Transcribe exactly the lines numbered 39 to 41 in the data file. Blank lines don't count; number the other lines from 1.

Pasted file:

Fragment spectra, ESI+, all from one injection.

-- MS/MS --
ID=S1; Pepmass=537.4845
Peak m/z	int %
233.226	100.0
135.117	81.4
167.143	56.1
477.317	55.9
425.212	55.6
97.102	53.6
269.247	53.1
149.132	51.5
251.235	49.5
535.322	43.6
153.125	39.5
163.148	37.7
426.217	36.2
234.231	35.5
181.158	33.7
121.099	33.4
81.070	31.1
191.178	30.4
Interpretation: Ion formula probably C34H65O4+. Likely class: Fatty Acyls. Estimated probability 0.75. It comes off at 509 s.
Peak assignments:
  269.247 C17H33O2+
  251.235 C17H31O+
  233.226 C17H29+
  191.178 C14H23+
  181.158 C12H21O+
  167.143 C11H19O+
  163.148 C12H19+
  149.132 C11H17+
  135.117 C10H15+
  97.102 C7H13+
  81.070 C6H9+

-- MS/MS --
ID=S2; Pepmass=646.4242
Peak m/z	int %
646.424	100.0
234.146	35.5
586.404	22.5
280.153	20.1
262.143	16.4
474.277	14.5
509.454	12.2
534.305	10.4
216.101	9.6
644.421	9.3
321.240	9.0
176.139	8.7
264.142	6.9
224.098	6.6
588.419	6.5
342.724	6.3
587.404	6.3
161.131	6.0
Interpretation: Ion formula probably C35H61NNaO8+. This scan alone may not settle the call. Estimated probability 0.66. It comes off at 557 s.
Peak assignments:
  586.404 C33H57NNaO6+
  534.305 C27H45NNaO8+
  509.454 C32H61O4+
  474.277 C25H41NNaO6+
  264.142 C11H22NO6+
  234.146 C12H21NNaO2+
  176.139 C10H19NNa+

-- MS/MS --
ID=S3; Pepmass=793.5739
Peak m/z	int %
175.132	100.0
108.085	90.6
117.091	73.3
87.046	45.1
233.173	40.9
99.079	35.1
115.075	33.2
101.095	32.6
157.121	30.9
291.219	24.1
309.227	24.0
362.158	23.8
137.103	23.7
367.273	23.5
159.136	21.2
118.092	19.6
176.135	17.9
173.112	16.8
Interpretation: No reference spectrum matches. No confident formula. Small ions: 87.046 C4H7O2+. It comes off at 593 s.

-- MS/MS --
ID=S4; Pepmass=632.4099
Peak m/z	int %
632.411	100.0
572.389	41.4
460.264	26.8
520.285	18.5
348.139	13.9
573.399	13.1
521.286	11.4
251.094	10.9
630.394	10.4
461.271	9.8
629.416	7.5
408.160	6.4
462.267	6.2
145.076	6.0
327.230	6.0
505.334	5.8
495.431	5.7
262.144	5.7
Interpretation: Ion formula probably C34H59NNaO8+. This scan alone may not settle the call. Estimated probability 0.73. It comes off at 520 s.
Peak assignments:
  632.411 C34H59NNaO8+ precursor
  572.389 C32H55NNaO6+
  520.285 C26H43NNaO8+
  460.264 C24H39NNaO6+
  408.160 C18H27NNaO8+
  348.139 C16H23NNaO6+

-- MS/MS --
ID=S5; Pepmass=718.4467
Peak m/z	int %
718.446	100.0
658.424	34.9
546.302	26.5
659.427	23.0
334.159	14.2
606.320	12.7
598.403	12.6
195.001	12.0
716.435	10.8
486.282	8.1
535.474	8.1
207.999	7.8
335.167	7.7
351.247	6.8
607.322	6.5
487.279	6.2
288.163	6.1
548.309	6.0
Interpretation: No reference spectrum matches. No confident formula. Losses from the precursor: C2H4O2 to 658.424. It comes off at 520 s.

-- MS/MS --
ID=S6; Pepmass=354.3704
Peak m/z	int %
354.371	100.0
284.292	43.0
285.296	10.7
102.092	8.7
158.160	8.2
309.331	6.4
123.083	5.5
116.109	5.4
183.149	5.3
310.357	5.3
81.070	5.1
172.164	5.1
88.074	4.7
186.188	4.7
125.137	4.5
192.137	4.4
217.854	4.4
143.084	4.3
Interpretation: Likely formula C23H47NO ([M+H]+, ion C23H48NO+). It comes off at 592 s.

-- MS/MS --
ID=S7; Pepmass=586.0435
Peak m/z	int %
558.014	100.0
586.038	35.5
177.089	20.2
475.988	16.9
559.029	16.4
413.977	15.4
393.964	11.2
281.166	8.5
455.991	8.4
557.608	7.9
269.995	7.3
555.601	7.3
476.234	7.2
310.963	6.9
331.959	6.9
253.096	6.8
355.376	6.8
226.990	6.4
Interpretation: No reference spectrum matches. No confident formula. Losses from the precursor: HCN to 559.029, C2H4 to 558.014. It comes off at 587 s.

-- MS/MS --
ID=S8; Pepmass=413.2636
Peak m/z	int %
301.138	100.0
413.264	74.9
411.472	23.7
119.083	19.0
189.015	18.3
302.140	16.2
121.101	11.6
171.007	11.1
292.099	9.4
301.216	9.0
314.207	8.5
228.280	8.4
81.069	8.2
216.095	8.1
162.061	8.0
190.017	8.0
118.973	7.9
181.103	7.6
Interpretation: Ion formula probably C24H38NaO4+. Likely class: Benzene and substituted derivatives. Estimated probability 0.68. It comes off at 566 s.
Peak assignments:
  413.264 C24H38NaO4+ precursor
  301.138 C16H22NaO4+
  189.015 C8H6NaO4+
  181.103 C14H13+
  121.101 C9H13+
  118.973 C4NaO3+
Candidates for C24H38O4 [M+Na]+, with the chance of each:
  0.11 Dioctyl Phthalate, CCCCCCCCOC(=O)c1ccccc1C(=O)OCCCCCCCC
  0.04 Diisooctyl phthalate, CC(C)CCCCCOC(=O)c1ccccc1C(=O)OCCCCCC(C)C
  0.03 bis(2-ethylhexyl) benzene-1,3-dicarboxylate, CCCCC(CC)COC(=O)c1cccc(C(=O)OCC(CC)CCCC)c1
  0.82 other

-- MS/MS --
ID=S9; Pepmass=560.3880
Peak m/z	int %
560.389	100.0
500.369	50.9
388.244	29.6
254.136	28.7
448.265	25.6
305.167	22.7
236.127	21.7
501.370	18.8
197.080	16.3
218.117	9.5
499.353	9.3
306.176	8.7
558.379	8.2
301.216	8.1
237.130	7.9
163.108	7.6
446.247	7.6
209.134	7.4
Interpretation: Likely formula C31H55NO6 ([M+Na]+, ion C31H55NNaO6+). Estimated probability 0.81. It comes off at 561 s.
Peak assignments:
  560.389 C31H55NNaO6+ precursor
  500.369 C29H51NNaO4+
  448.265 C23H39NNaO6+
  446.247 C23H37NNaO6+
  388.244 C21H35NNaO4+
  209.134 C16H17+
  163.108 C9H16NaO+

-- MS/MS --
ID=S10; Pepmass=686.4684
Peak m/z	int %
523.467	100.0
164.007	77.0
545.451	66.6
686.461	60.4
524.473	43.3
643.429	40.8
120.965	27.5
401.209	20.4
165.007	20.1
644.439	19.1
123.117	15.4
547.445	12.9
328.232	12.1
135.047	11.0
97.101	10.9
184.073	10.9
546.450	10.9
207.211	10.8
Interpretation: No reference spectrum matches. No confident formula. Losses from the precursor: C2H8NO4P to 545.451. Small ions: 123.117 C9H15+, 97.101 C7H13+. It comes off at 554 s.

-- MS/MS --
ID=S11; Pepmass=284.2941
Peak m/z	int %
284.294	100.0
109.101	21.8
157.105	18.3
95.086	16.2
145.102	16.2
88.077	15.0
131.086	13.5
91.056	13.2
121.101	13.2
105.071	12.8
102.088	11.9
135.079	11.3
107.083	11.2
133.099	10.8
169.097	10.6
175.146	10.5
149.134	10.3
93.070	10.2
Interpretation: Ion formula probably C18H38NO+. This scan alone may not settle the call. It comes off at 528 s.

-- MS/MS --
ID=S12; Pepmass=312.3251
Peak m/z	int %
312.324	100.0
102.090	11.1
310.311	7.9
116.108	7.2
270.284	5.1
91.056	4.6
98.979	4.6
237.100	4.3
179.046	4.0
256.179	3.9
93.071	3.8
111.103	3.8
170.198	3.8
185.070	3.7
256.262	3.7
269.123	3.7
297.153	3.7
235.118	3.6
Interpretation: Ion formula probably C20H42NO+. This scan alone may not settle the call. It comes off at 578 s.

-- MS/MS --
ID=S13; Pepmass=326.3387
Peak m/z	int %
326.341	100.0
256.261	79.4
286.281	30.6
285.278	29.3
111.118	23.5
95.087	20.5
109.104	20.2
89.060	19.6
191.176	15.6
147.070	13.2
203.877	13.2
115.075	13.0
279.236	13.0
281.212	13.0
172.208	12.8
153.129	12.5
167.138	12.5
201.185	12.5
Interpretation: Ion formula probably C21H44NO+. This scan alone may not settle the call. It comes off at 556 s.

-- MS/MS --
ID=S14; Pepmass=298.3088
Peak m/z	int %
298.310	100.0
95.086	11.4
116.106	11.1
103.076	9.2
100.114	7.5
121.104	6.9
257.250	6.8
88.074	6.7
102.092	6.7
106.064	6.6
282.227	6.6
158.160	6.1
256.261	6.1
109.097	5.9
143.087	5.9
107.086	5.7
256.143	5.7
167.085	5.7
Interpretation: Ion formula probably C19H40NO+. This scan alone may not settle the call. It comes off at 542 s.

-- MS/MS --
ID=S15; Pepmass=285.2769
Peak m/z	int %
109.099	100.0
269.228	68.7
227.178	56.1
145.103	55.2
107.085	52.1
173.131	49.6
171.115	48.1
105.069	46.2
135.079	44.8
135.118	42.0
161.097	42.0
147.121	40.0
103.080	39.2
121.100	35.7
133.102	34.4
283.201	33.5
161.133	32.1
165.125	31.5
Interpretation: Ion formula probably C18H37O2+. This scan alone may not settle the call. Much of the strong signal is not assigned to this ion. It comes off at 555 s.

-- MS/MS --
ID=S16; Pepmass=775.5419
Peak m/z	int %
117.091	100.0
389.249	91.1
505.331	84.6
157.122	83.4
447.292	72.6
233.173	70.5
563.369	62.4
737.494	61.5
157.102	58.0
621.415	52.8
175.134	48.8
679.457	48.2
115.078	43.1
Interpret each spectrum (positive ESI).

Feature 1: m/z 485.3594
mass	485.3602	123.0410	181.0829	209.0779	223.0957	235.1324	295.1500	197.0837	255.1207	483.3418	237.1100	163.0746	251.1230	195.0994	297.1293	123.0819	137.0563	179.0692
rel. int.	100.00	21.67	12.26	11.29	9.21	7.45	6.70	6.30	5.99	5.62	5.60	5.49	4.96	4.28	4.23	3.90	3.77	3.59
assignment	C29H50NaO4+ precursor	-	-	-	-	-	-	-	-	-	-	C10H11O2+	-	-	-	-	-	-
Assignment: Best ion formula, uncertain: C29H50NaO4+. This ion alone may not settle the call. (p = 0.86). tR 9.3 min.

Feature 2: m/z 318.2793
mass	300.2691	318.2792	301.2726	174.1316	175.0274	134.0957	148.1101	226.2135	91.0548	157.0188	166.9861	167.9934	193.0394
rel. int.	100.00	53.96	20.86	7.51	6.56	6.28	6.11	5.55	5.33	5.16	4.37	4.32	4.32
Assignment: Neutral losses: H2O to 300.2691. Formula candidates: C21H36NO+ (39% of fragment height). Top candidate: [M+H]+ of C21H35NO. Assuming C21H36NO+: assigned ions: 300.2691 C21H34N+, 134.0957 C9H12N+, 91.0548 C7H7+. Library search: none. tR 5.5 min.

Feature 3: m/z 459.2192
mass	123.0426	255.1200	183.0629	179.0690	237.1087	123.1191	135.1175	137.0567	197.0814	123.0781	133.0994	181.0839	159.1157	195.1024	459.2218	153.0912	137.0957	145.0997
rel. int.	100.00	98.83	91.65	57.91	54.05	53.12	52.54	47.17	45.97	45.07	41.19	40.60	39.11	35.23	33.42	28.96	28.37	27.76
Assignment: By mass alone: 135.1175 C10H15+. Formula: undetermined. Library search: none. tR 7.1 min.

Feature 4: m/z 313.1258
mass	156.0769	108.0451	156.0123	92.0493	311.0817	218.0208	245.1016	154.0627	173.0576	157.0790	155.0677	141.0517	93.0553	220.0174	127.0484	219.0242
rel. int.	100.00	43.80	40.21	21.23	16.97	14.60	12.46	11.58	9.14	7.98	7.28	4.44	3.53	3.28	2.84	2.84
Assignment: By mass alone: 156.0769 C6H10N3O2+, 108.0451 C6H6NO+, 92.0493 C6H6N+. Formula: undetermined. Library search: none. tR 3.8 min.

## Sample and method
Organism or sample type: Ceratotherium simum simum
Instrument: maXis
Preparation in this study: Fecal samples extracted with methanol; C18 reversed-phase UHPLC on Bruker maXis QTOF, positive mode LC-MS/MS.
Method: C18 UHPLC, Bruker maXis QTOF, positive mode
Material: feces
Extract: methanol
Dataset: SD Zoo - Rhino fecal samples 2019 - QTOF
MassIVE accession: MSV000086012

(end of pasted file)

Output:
646.424	100.0
234.146	35.5
586.404	22.5